EBRD Energy policy review – no more excuses, rhetoric or finessing
Bankwatch Mail | 10 May 2013
Energy is the watchword of the day, as we keep increasing the need for it, no matter the costs, apparently. Well, the costs do matter but they are distorted by subsidies old and new, for fossil fuels and for renewable energy sources, while the global business world is made to feel increasingly insecure by the price of carbon emissions.
This article is from Issue 56 of our quarterly newsletter Bankwatch Mail
Ultimately, this is blurring the contours of the central challenge: that we need to change our ways in many dirty sectors if we want climate action to be real, not just debate forever whether coal can still be a part of our lives or whether renewables can cover all of our needs. While generally the EU cannot be expected to interfere with member states’ energy choices, nonetheless it too often remains silent on projects that contradict its climate commitments, even at times putting its money into such projects.
In this context, especially with the EU’s 2030 and 2050 climate targets bearing down on it, the EBRD’s revision of its energy policy – now underway and running in parallel to the EIB’s review of its energy lending – is for sure an uncomfortable process for the bank. Not only does it have to balance the fact that its main – and original – region of operations, central and eastern Europe, is still endowed with substantial fossil fuel reserves, unlike the EIB – an institution owned by the EU that is squarely supposed to implement EU policies – the EBRD has an international shareholders’ structure. Yet for years we have heard from successive EBRD presidents that the countries of operation need to diversify their economies, most notably away from over-reliance on natural resources. Leading international bodies such as the International Energy Agency are also notably upping the ante by increasingly pointing out the climate change folly of continued support for fossil fuel extraction.
The EBRD and the EIB are currently reviewing their energy lending policies. We call for an end to coal subsidies.
Yet, from what has been seen so far in the early stages of the EBRD energy policy review, and aside from the pro-climate rhetoric, the EBRD appears set on being supine and detached from the climate policies and required action.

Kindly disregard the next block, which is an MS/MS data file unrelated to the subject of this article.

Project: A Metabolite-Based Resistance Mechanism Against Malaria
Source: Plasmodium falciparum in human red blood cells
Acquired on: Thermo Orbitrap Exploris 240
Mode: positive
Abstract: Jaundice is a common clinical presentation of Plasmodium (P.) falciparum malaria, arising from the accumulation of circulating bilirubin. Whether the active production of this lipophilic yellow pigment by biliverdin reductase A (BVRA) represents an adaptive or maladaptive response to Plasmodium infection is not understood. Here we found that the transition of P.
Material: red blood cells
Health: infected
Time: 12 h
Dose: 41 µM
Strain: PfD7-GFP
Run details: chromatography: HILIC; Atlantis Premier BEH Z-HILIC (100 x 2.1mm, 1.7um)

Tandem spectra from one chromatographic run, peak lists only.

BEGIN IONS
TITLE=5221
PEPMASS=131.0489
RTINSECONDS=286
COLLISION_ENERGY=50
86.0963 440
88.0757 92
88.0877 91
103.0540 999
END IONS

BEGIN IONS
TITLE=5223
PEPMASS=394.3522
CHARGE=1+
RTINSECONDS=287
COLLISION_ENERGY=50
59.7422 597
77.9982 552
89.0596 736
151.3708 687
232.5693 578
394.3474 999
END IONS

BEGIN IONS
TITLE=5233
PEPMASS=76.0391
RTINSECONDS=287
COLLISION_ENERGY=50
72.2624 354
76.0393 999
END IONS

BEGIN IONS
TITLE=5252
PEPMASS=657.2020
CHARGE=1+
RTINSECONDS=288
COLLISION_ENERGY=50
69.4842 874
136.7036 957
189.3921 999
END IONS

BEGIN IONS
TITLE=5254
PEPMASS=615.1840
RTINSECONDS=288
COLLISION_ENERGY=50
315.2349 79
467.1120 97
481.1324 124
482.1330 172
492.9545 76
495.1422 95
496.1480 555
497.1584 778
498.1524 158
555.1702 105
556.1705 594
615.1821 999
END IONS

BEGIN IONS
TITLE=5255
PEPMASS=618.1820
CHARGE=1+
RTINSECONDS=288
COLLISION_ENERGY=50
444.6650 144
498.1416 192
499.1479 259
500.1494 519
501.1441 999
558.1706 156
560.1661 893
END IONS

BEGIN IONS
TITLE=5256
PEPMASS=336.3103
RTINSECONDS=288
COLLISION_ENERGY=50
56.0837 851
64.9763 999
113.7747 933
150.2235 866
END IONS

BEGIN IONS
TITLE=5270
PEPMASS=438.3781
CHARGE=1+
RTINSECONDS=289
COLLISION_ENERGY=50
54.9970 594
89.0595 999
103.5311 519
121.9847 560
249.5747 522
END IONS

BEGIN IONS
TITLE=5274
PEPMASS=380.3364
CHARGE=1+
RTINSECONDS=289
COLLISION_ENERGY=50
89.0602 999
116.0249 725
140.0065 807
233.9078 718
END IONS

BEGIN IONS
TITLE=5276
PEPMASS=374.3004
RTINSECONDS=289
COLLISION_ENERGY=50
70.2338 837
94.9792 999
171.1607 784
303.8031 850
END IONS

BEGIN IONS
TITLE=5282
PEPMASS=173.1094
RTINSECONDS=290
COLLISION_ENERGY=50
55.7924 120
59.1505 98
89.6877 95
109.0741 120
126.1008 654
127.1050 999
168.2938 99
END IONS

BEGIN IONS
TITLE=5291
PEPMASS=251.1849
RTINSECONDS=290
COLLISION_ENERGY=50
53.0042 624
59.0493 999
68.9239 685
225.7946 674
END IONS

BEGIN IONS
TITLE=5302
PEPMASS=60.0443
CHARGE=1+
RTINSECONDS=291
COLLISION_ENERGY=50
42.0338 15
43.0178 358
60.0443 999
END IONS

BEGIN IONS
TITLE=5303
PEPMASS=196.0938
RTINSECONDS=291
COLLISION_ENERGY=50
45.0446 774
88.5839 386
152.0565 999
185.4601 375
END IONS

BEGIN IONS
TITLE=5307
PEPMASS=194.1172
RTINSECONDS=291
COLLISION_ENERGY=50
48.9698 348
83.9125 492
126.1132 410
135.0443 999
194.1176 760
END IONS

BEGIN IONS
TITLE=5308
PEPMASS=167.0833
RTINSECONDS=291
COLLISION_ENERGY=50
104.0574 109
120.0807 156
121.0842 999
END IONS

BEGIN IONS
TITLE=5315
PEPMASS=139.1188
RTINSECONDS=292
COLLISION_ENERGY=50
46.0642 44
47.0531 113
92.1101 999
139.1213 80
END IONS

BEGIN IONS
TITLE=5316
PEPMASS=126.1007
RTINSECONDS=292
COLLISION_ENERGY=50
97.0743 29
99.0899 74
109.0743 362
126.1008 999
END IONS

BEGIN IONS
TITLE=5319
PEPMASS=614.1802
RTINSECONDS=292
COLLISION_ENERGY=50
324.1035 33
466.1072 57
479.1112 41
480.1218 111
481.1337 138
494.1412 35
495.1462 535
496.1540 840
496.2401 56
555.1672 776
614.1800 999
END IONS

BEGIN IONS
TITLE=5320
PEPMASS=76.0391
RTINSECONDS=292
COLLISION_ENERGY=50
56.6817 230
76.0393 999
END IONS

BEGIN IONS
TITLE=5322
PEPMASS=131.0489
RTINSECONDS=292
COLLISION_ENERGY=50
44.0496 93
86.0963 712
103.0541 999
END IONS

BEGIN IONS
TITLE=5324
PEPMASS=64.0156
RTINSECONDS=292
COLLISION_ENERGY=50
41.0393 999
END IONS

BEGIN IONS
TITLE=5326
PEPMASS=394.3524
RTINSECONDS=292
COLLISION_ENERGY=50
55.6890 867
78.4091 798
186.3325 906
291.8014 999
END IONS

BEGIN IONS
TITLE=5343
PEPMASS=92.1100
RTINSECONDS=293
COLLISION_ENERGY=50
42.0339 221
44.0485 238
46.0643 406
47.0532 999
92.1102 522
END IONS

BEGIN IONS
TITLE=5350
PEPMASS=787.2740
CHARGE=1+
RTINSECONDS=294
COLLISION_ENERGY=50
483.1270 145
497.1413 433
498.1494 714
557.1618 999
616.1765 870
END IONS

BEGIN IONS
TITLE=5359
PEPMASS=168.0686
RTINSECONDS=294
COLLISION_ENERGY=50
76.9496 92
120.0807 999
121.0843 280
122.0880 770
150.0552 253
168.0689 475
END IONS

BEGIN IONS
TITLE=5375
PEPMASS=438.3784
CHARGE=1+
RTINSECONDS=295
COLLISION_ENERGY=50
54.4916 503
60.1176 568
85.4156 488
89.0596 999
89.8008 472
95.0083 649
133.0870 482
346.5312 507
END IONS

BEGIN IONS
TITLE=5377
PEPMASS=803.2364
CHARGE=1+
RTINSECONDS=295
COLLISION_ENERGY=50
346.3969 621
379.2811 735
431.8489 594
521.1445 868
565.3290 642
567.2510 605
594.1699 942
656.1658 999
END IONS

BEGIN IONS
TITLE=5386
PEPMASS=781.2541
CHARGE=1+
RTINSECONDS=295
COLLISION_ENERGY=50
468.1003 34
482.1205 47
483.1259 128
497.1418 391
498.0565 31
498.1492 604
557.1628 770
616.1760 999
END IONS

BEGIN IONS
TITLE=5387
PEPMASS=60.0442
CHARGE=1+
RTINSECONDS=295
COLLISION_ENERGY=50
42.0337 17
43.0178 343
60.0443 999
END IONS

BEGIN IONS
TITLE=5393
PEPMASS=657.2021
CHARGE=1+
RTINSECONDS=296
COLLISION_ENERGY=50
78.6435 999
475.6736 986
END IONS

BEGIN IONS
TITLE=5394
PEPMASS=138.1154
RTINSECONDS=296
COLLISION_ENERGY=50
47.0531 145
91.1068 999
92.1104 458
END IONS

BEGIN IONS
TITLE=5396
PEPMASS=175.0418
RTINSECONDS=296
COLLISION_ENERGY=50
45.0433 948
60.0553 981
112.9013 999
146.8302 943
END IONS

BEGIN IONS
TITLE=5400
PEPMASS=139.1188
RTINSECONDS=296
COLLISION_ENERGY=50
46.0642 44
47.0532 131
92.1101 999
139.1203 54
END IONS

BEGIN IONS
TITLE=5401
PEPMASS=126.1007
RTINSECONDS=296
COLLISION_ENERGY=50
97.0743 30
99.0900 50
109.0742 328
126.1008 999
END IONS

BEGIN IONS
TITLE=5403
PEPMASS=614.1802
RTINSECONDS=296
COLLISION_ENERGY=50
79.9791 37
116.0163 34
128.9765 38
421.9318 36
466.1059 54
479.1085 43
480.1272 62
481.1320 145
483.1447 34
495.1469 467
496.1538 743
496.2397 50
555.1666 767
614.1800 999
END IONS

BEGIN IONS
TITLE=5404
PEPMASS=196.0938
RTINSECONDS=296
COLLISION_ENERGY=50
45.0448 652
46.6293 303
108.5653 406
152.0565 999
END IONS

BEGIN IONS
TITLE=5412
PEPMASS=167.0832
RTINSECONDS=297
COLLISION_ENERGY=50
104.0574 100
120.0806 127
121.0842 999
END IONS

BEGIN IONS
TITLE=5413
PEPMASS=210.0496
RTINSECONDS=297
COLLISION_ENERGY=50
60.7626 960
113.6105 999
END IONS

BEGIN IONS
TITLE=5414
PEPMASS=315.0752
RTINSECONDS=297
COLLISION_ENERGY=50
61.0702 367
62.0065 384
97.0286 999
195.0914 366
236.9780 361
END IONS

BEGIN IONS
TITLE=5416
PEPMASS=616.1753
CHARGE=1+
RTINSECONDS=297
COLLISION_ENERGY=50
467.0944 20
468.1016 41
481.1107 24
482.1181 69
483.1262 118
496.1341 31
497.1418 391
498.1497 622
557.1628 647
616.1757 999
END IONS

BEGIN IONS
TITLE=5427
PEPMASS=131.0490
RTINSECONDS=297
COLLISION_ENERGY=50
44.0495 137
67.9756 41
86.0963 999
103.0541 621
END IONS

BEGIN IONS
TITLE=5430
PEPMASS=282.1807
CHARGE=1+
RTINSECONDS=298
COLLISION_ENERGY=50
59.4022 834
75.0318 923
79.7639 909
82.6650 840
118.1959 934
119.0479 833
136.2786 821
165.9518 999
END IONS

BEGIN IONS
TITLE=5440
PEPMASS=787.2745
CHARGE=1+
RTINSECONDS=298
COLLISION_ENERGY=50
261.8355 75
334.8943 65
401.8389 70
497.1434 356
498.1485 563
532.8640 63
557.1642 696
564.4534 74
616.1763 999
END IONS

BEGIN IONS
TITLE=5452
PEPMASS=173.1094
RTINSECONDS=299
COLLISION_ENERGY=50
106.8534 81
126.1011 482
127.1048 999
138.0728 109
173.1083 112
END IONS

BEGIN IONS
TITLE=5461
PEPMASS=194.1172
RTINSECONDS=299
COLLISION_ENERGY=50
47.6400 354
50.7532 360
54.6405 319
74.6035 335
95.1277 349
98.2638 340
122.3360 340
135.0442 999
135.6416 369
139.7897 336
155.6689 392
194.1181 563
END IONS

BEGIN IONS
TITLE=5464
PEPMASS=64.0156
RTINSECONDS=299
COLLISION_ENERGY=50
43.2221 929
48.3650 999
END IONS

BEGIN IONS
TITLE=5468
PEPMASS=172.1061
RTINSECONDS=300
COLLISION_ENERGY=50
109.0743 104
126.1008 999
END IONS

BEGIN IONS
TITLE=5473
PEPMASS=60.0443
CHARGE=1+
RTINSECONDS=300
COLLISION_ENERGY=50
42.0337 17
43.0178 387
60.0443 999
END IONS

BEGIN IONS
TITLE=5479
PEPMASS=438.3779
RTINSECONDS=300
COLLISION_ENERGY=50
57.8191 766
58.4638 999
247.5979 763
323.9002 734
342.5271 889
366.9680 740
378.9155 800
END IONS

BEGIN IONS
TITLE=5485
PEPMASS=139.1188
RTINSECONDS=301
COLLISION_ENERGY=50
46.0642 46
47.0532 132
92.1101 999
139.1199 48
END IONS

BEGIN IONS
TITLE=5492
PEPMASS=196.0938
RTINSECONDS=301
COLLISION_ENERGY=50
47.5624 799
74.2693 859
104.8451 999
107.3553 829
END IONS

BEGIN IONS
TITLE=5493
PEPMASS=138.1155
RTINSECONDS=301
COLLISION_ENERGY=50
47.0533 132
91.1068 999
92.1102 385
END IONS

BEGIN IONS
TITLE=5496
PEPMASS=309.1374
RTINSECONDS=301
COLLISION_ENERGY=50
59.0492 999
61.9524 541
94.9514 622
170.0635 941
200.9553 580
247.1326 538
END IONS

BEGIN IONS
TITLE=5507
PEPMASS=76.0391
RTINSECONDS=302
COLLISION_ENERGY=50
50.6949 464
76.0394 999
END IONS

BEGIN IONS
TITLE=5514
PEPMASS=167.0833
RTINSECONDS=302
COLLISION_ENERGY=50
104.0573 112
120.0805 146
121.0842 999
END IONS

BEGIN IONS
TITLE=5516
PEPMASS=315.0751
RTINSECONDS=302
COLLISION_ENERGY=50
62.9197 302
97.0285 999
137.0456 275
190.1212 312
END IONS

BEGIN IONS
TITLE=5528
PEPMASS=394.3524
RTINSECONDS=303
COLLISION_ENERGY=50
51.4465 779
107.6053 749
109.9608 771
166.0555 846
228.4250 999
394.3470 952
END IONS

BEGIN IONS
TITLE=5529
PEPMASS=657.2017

Over the past few years there have been some very welcome developments in the EBRD’s energy lending, such as a large increase in its energy efficiency and new renewables investments. However, this good news has been undercut by the bank’s continued financing of fossil fuels, which comprised almost half (48 percent) of its overall energy lending in the period 2006-2011. The EBRD cannot solve Europe’s shortage of clean energy finance by itself but it is not unreasonable to ask – why restrict its limited resources still further by continuing to plough them into coal power plant projects, among other fossil fuel follies?
Irrespective of EBRD actions, companies will continue to extract fossil fuels as long as the market allows it. The EBRD’s role, therefore, should be to contribute towards moving its countries of operations along the necessary transformative path, to the point where they are functional in a decarbonised world. Yet, as it looks toward the future and plans its part in the energy sector, the EBRD appears to be exploring support for – unbelievably – unconventional oil and gas.
With the new draft policy expected in June this year, the EBRD’s new energy policy needs to completely phase out investments into expansions of the fossil fuel sub-sectors, including extraction, transportation, storage and electricity generation and limit its investments in these carbon-intensive sectors only to energy efficiency or safety projects that neither increase the lifetime nor increase the capacity of such facilities.
This would mark a first small, yet giant, step towards a climate policy at the bank. It is called a ‘European’ bank, but it is not owned entirely by European states. It does not act in Europe alone. It is clearly not an EU institution. No matter – the decarbonisation agenda cannot be regional.
Our campaign page on the energy review gathers
data, demands and expert comments on energy lending and the need to end fossil fuel subsidies.